New York Interconnect Offers Strategies for Political Advertising In a Year Like No Other



Cynopsis Medias First Morning Read

New York Interconnect Offers Strategies for Political Advertising In a Year Like No Other

Cathy Applefeld Olson

The stakes have never been higher. Across the television and digital landscape, political advertising already has hit a colossal $6.7 billion, according to new data from Advertising Analytics. With just two weeks to go before election day and the likelihood of ads running well past November 3, getting the right messaging, media mix and time slots are critical decisions today that no doubt will inform future political buying cycles.

For the webinar, “Welcome to the Jungle – Political Media Buying in 2020,” sponsored by New York Interconnect, Cynopsis sat down with four industry stalwarts—Randi Langford, VP, political and programming sales at New York Interconnect; Casey Bessette, partner/media strategist at Sage Media; Leah Casterlin, founder/partner at Media Fortitude; and Patti Heck, president of Crossroads Media—to parse learnings from an election year like no other.

“Political advertising is one of the only areas that hasn’t seen a huge slowdown this year; it’s gone the opposite way,” says Bessette. “Candidates can’t campaign the way they normally do. They can’t go door to door, they can’t hold rallies. So advertising is one of the best ways politicians can get their message out and communicate with voters, who are largely staying in their homes.”

The upshot: A multi-screen approach is a necessity in today’s viewing climate if campaigns want to message to the masses. “We did a little bit of digital at the back end of 2018, for the primary in New York,” Langford says. “But we really started using digital on a much bigger scale in 2020—one of every three or four campaigns. It’s much more the norm now.”

Langford, Bessette, Casterlin and Heck share stories from the trenches in a roundtable conversation that can be accessed free using this link: They offer more insights below.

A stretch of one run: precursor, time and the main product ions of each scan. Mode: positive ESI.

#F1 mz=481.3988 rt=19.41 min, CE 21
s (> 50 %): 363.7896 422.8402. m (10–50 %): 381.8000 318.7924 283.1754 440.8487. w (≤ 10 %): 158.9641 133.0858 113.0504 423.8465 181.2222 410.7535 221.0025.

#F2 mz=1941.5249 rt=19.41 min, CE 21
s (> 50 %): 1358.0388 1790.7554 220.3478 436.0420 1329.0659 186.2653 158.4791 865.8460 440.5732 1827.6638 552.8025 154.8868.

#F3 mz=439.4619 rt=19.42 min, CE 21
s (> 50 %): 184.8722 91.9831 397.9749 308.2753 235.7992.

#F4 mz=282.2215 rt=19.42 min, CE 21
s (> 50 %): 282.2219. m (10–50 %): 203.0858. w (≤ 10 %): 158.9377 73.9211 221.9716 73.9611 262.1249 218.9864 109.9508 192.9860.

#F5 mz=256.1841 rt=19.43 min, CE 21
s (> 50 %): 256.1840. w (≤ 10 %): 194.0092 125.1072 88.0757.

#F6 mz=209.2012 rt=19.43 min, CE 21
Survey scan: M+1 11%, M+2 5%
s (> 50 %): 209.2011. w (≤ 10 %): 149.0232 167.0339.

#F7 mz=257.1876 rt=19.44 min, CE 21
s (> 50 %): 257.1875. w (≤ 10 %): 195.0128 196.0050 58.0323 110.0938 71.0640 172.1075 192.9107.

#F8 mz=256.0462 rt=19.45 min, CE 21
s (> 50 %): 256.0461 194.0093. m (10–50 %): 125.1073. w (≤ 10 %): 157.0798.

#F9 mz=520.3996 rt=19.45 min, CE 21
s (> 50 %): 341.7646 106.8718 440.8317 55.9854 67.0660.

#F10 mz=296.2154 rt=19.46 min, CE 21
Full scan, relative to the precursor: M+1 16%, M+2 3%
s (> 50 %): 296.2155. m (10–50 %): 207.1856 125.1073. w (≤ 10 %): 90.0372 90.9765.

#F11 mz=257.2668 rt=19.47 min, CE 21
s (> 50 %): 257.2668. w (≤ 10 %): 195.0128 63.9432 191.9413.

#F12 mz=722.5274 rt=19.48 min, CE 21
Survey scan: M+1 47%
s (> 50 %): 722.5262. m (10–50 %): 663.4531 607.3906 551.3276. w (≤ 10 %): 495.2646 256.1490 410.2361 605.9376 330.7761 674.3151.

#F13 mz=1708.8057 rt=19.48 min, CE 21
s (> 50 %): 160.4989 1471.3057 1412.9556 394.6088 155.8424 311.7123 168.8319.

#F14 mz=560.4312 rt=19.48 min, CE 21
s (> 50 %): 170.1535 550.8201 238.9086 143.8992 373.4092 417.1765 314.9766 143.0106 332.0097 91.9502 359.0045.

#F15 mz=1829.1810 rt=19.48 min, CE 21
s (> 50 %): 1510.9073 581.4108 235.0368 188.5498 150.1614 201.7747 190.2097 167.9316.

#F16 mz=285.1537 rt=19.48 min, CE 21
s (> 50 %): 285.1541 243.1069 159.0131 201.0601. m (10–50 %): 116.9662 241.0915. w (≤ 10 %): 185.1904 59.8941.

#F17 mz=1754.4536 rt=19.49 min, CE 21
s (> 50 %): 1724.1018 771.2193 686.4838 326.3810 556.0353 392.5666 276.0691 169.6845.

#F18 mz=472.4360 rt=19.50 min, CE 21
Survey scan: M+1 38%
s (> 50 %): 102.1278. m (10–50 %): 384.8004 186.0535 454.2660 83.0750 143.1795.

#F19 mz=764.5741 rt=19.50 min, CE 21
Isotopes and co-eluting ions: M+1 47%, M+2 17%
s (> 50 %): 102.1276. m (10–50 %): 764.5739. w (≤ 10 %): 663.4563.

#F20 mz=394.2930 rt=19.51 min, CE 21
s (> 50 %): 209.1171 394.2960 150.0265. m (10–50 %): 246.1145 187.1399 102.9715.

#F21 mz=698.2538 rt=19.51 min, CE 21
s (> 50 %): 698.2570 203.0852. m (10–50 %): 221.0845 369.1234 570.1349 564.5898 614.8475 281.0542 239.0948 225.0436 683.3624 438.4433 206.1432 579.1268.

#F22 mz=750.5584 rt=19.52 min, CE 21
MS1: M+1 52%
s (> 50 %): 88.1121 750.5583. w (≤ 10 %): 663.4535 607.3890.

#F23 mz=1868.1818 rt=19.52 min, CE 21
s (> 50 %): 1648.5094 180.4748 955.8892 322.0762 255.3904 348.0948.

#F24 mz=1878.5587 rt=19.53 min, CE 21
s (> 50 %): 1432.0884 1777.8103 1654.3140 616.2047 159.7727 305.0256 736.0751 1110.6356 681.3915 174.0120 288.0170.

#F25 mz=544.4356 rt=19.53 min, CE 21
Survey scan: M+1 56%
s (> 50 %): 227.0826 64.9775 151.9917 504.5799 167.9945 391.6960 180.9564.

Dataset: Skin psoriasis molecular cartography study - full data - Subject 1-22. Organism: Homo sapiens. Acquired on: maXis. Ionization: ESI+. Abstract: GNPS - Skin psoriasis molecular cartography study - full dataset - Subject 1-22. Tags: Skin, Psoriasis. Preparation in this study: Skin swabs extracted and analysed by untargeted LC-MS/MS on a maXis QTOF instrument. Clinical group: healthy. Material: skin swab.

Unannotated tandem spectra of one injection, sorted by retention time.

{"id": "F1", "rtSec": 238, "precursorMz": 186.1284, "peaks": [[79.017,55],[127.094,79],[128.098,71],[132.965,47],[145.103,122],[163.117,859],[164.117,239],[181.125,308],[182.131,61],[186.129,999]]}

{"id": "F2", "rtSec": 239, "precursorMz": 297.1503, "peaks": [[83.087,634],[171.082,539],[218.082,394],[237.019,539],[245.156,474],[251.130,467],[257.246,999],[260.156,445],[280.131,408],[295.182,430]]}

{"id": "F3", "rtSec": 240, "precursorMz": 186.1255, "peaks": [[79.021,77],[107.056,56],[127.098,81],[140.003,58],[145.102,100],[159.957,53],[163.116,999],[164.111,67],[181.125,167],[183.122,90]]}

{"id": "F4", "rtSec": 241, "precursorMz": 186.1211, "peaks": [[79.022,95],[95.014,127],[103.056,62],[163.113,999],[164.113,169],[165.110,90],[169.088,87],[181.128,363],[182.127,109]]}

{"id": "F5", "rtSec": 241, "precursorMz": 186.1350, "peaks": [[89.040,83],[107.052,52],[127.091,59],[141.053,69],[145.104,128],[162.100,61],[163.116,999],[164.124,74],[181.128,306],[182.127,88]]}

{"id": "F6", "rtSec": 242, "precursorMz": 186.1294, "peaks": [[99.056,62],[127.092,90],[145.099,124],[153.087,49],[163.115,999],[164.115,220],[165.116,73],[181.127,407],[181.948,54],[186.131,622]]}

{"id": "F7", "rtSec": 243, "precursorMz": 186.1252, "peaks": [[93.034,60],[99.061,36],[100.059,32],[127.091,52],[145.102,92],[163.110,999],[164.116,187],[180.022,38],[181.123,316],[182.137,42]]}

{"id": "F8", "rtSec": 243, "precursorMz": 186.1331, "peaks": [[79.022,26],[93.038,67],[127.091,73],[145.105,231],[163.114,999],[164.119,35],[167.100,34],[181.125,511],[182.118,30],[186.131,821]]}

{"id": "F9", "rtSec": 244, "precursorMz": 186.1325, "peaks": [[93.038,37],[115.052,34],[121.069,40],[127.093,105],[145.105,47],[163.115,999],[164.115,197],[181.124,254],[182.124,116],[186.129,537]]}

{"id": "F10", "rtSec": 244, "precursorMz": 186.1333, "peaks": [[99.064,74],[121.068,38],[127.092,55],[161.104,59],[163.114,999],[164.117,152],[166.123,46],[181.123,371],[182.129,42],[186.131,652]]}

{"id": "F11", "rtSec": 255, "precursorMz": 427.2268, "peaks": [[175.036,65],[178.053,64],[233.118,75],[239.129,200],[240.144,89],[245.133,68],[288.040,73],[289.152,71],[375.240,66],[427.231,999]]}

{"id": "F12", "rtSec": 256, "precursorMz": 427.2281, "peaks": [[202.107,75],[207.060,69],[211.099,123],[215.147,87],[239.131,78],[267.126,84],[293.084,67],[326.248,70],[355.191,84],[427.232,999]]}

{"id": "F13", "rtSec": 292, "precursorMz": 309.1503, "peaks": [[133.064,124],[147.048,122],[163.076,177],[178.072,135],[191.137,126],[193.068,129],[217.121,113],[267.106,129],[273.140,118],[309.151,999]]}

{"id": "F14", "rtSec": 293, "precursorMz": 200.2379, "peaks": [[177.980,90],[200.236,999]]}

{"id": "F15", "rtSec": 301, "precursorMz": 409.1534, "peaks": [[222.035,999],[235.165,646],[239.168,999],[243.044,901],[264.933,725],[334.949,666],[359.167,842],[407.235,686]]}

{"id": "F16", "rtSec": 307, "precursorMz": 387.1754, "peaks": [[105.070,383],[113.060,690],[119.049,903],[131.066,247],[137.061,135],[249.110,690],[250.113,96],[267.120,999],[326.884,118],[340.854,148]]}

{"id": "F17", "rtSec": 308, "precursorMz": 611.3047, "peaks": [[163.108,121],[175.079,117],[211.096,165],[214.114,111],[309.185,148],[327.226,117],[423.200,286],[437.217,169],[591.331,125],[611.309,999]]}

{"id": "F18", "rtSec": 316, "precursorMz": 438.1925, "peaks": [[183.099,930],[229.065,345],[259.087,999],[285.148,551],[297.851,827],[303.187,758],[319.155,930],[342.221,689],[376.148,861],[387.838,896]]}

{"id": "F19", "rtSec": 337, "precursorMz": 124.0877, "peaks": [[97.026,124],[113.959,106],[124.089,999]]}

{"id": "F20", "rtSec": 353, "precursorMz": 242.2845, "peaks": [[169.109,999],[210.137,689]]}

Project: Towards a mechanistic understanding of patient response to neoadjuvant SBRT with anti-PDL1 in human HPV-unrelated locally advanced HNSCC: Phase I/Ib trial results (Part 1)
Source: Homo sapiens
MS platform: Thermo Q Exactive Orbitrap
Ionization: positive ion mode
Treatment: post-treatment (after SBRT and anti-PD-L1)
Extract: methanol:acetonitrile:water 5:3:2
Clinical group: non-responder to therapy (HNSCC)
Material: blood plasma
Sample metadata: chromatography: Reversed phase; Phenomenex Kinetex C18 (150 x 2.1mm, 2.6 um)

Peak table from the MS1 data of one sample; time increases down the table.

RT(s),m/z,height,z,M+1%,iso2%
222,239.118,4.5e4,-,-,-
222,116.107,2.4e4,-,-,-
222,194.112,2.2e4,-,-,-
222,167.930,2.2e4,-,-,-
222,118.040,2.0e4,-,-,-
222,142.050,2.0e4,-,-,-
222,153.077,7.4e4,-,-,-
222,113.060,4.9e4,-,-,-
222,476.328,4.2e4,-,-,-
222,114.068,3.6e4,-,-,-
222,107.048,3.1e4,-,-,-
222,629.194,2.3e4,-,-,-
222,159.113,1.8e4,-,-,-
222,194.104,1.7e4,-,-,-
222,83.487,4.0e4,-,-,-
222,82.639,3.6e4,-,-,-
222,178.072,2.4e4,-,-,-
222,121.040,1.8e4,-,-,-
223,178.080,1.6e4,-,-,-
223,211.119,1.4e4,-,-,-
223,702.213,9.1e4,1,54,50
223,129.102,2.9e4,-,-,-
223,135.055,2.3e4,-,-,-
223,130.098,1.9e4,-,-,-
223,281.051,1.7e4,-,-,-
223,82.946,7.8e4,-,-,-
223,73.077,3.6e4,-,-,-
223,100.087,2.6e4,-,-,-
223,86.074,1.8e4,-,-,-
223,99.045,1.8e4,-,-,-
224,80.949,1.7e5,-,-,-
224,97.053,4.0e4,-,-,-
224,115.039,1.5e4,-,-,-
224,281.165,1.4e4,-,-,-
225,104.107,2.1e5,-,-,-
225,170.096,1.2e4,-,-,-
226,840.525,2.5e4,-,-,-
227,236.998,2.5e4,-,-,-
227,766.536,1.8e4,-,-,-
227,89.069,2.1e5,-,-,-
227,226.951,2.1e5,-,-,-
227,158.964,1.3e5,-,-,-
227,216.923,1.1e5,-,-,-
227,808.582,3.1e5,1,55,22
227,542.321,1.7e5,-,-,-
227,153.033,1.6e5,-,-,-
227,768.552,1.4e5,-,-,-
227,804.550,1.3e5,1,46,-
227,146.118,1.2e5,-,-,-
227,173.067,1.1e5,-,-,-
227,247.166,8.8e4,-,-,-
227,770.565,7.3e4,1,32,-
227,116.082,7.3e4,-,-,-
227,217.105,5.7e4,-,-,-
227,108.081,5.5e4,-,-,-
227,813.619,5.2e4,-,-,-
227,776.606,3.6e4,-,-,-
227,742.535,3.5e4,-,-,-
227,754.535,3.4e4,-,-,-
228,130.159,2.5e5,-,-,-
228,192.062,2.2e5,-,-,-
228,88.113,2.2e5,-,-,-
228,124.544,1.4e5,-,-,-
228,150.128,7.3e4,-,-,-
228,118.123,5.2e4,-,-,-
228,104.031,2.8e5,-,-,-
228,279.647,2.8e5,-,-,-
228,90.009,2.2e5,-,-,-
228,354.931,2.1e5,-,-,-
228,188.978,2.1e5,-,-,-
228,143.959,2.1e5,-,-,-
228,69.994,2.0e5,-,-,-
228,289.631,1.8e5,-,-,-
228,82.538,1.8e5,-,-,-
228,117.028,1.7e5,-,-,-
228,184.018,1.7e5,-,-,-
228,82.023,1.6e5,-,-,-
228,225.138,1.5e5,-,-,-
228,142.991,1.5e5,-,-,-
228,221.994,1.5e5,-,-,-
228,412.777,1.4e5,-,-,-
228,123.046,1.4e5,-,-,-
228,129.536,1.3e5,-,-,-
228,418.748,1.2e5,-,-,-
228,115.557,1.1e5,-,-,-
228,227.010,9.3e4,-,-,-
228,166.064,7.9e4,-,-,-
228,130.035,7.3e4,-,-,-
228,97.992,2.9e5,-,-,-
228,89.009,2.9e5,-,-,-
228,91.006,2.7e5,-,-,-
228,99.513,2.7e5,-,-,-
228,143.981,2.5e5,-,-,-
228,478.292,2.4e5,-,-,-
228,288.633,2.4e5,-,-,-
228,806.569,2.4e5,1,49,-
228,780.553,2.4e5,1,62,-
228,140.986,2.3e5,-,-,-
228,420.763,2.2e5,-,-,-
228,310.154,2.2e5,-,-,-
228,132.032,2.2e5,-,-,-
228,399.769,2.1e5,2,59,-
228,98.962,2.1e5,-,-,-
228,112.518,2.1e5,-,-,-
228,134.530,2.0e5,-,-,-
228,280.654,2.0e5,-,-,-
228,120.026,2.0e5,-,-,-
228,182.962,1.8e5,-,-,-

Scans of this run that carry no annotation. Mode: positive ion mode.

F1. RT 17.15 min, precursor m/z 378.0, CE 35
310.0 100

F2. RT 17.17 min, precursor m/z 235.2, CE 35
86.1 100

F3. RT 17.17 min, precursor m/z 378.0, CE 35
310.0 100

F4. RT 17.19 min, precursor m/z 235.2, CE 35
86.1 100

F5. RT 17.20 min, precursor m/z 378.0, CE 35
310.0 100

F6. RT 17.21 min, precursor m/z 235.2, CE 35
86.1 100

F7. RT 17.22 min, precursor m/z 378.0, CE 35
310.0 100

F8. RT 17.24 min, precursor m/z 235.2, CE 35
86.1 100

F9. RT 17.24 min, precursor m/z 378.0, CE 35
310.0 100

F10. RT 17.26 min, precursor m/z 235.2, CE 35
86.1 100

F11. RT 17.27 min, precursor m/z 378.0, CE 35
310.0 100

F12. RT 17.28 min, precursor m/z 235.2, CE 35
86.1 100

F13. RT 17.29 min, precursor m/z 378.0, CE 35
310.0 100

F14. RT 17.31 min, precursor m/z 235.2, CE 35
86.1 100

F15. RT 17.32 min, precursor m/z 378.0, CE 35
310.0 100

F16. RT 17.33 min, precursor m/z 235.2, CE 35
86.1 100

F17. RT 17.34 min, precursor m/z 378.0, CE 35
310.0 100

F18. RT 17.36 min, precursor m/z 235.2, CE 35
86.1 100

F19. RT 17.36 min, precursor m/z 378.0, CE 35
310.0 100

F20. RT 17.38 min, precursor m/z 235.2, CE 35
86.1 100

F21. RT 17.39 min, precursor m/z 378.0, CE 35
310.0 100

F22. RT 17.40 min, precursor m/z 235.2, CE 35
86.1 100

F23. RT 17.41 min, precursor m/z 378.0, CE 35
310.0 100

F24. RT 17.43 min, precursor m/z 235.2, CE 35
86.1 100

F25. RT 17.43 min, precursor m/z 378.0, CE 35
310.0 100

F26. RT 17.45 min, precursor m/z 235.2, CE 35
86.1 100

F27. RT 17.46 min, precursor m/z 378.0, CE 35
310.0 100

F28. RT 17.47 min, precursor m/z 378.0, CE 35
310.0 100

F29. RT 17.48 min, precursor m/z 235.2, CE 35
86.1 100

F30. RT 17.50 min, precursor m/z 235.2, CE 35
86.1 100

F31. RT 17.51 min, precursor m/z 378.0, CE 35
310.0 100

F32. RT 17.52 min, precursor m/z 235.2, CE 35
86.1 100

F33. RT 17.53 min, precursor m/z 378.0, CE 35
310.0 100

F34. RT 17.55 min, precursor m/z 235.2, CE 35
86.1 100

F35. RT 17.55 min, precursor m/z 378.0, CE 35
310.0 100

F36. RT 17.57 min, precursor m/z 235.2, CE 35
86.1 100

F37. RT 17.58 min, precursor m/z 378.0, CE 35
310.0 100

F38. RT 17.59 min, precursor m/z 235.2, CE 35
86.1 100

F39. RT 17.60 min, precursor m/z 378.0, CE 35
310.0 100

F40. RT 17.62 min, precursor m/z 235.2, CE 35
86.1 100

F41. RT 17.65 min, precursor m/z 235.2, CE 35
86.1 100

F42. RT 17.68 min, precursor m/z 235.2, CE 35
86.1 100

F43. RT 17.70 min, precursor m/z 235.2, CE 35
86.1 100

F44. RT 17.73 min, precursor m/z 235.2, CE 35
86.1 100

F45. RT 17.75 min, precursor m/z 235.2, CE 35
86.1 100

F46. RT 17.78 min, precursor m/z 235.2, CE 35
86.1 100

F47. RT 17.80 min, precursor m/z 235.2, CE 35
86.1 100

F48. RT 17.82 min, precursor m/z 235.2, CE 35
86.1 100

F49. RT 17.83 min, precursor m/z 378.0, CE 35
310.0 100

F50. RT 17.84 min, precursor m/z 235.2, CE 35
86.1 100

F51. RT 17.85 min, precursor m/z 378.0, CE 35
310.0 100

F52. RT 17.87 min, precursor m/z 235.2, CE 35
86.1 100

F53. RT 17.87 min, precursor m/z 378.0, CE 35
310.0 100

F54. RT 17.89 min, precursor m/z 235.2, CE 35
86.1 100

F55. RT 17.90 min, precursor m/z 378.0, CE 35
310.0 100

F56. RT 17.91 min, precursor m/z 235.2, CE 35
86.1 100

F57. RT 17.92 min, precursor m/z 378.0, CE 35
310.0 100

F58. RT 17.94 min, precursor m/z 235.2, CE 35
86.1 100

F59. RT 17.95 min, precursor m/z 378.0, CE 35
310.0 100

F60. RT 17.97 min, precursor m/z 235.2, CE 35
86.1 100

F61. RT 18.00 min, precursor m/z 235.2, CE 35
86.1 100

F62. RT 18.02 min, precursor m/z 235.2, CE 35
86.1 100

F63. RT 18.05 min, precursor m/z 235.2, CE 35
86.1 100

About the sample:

Accelerated Calendar, Expanded Day Parts

With shifts both in early voting and vote by mail, the timing of year’s political media cycle accelerated dramatically this year.

“We don’t have an election day, we have an election season now. That changes how plans are being built out,” Casterlin says. “We need to be heavier earlier when ballots are first being laid out instead of just doing a big push the last two weeks. Some of our clients wanted to be heavier then, then maybe light in the middle and then heavier going into election day.”

“You can’t, like a lot of campaigns used to do, go up to two weeks before election day and get your message to voters,” Bessette says. “That doesn’t work anymore so we’re seeing a lot more groups that started in July and August and are planning to stay up through the election.”

With the pandemic forcing most of the country to stay home beginning in mid-March, viewing patterns underwent seismic shifts that opened new opportunities never considered ripe for a political buy.

The scenario where suddenly prime time wasn’t the only game in town “has been a wonderful advantage for me,” Langford says. “The typical prime day part doesn’t even exist anymore. People are watching at such a variety of times and a variety of networks now.”

Langford adds that the opening of newly attractive day parts has also unlocked network gems that previously weren’t considered the right fit for a political ad. “We’re seeing that the lower-tier networks are moving to the forefront a lot faster as the year has progressed,” she says. “I don’t think in 2018 TLC was a highly requested network, and then all of a sudden a lot of campaigns are saying they want TLC.”